The ink-jet printing mechanisms that can be used are known to the art and normally are of two types, one being a continuous jet stream print head and the other a drop-on-demand stream print head. A high speed printer of the continuous type, for example, is the Dijit printer made and sold by Diconix, Inc. of Dayton, Ohio, which has a line printing bar containing approximately 1500 jets which can deliver up to 60 million droplets per second in a continuous fashion and can print at speeds up to 900 feet per minute. In such a system, the liquid material emerges continuously from each jet nozzle under high pressure, the jet stream then disintegrating into a train of droplets, the direction of which is controlled by electric control signals.
Drop-on-demand systems, as now known to the art, generally use two droplet generation mechanisms. One approach uses a piezoelectric element which in one exemplary embodiment has the piezoelectric element attached to one wall of a liquid reservoir. A pulse applied to the piezoelectric element slightly changes the volume of the reservoir cavity and simultaneously induces a pressure wave in the liquid. Such operation causes a droplet of the liquid to be ejected from a nozzle attached to the cavity. The cavity refills by capillary action. Another approach uses an evaporative bubble wherein a small resistive heater when actuated causes some of the liquid to evaporate so as to form a vapor bubble which in turn causes a small droplet of liquid to be ejected from the cavity. The cavity is then refilled through capillary action. In general, continuous jet technology provides higher droplet deposit rates than drop-on-demand technology.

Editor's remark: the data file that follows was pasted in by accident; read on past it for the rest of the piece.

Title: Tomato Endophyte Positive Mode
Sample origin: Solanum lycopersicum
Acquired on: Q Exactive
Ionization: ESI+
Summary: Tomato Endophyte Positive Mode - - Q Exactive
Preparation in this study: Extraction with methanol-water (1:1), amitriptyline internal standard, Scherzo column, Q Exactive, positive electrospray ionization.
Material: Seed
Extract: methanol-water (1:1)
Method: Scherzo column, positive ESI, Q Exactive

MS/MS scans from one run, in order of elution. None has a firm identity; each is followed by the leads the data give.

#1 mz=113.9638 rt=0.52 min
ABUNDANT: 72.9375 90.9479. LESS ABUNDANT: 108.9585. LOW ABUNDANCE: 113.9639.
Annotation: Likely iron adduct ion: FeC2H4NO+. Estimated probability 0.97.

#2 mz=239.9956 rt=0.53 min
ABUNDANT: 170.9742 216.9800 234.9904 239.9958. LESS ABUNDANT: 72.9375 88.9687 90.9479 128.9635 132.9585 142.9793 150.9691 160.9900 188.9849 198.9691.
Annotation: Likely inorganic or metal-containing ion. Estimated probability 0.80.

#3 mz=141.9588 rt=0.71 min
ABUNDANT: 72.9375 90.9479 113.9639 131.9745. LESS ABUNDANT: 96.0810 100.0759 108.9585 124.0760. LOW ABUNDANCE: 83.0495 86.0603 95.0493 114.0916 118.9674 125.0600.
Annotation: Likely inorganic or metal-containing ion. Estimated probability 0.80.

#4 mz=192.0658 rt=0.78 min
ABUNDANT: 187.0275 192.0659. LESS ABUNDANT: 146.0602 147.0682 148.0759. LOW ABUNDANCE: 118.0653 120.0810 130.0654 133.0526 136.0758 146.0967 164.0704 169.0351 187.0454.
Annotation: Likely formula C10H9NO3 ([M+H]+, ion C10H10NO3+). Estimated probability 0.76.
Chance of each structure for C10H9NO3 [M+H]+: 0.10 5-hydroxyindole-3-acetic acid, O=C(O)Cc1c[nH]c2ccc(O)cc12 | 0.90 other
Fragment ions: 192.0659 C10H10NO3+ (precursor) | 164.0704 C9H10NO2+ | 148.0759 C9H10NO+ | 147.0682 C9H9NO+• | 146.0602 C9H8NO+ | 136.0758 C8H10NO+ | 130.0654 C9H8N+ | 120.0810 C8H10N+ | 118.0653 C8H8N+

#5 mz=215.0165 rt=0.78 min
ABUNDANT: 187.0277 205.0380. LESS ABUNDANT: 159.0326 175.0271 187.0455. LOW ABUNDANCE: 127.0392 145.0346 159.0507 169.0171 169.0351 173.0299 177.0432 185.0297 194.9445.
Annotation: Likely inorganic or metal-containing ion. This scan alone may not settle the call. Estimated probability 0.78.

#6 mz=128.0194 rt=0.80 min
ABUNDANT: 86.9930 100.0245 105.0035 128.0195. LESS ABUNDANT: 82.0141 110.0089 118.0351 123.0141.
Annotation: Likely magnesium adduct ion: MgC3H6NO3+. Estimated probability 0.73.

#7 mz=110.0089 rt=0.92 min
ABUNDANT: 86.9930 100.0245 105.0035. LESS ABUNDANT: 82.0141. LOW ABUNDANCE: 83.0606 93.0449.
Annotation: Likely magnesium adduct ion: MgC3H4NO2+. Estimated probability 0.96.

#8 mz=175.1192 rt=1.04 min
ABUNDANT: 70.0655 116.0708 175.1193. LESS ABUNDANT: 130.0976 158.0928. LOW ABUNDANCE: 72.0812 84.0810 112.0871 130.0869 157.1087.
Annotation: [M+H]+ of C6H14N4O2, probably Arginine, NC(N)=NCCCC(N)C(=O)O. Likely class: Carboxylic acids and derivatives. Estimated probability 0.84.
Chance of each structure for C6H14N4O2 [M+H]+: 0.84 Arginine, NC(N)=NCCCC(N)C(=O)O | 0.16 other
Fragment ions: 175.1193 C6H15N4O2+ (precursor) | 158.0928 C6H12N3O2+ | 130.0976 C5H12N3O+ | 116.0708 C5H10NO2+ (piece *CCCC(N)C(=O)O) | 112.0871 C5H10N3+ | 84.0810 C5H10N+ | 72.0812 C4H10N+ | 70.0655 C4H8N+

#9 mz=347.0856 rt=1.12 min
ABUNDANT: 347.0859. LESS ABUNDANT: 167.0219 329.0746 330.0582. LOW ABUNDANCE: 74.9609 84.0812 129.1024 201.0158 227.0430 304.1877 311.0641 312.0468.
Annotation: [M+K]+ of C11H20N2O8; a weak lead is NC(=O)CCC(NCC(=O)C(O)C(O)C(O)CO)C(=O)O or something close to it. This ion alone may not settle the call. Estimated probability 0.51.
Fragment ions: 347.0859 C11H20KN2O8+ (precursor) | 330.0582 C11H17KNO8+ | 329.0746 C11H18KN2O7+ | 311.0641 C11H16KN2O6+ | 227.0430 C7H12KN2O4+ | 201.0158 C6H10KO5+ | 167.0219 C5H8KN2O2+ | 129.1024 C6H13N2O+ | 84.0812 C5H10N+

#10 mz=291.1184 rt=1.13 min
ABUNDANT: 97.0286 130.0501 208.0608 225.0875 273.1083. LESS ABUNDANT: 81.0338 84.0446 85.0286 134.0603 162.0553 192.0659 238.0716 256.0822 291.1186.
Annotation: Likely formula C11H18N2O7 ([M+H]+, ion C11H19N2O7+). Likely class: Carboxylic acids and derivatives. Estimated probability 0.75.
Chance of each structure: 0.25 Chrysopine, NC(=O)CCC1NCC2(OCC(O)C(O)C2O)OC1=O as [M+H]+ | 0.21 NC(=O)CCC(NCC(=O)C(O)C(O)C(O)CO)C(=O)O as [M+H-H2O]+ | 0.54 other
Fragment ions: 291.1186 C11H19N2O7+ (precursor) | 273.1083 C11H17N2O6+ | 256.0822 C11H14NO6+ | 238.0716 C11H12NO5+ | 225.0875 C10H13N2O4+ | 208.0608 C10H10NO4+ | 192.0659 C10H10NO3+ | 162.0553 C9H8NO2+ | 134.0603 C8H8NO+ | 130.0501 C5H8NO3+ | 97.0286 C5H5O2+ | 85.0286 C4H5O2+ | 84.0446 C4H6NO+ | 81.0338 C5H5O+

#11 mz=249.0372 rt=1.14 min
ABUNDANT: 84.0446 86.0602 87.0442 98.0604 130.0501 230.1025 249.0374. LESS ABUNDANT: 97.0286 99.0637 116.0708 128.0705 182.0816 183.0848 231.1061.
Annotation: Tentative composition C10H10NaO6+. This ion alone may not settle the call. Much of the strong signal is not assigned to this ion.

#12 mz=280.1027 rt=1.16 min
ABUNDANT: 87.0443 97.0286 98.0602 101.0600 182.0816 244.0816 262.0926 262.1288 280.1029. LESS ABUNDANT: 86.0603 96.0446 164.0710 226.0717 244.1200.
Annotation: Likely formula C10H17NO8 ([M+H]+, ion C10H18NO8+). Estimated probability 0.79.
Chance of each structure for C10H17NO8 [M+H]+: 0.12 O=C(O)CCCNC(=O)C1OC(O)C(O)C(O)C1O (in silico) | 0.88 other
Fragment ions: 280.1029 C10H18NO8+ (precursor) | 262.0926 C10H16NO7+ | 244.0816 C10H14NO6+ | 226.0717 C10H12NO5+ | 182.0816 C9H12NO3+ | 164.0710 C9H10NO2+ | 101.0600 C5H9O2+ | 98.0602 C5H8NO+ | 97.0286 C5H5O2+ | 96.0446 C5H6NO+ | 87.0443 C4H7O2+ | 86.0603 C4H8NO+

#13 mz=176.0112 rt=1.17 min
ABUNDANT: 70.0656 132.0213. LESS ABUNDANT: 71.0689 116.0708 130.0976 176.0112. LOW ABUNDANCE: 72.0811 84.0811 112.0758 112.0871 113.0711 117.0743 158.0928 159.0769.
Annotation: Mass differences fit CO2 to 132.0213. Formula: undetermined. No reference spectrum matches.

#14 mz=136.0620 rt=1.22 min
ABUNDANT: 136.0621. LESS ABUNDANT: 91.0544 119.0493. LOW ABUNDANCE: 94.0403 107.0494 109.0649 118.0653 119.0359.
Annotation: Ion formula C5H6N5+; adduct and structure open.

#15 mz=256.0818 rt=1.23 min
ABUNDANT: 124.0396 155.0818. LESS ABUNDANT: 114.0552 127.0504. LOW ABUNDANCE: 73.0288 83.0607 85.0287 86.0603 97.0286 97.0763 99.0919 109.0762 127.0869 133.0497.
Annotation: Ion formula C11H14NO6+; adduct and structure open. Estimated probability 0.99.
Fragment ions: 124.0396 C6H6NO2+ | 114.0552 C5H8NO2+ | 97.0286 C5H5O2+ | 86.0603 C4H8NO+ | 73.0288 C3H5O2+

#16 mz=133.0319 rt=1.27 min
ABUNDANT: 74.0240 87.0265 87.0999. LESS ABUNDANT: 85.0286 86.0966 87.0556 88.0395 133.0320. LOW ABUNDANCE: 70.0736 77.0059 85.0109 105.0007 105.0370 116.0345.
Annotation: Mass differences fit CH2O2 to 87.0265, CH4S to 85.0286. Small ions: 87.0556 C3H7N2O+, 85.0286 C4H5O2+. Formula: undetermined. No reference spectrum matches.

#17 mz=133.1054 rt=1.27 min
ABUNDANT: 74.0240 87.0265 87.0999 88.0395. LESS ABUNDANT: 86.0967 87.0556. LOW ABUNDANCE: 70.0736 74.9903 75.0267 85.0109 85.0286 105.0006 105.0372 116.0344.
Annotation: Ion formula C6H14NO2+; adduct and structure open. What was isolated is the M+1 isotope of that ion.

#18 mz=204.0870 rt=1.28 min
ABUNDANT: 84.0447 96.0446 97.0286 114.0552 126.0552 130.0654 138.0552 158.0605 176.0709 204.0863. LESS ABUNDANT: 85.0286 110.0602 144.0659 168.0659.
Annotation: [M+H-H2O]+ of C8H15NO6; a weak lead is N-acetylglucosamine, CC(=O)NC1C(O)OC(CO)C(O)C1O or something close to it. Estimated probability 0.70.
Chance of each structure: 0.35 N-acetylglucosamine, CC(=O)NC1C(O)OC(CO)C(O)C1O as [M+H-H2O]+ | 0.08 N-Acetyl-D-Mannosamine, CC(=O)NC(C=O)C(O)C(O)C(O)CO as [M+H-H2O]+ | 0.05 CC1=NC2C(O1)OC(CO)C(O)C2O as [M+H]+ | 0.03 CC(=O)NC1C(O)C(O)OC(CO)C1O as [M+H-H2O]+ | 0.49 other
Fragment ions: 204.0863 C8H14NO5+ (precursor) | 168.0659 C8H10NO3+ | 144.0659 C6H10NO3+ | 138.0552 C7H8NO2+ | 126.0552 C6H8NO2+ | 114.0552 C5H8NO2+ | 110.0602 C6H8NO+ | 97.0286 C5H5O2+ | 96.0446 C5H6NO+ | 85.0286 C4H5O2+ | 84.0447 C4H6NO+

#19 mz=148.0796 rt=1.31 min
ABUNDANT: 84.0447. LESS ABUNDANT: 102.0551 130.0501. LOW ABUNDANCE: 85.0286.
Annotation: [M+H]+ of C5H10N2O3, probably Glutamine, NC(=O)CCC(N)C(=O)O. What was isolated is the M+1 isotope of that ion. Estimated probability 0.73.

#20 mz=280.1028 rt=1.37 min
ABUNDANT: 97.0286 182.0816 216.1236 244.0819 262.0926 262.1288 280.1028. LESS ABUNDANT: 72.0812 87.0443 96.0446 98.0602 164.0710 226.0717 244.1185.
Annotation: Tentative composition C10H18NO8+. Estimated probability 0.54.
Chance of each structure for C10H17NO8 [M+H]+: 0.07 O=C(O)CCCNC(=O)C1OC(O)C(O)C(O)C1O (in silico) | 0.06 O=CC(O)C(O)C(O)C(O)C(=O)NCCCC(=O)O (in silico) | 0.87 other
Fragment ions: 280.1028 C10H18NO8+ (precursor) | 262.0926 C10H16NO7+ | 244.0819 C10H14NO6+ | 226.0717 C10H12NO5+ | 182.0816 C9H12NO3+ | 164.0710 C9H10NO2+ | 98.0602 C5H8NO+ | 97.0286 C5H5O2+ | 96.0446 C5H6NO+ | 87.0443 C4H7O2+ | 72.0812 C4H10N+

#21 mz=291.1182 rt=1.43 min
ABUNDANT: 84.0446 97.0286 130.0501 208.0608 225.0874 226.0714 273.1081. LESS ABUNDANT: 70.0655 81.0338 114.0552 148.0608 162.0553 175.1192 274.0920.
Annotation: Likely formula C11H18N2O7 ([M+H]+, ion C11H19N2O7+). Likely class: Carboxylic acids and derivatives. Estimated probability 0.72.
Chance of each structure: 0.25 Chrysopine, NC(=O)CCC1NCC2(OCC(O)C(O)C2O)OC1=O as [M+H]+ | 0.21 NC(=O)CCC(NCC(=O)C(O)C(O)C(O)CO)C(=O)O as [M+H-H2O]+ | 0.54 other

The continuous or drop-on-demand ink--jet heads may use, for example, a single jet, or an array of jets which are arranged to deposit the material in an effectively linear manner, or a combination of two or more relatively short, parallel arrays of jets arranged for parallel and effectively linear depositions thereof.
The rate at which a ceramic, metal, plastic, or composite component can be made depends on the rates used to deposit the powder and to supply the binder liquid, and on the rate at which each bonded layer hardens as the layers are deposited one on the other.
If a dry powder dispersion is utilized, the powder application step is less significant as a limiting factor in determining the overall printing rate. If powder dispersion in a liquid vehicle is used, however, the layer must be at least partially dry prior to the ink-jet application of the binder material. The drying time will depend on the specific nature of the powder, binder, and solvent used.
The dimensions of the individual portions of the component being formed, sometimes referred to as the "feature" size thereof, is primarily dependent on the size of the binder droplets used, while the tolerance on such dimensions primarily depends on the degree of the reproducibility of the droplet spread characteristics of the binder material which is utilized.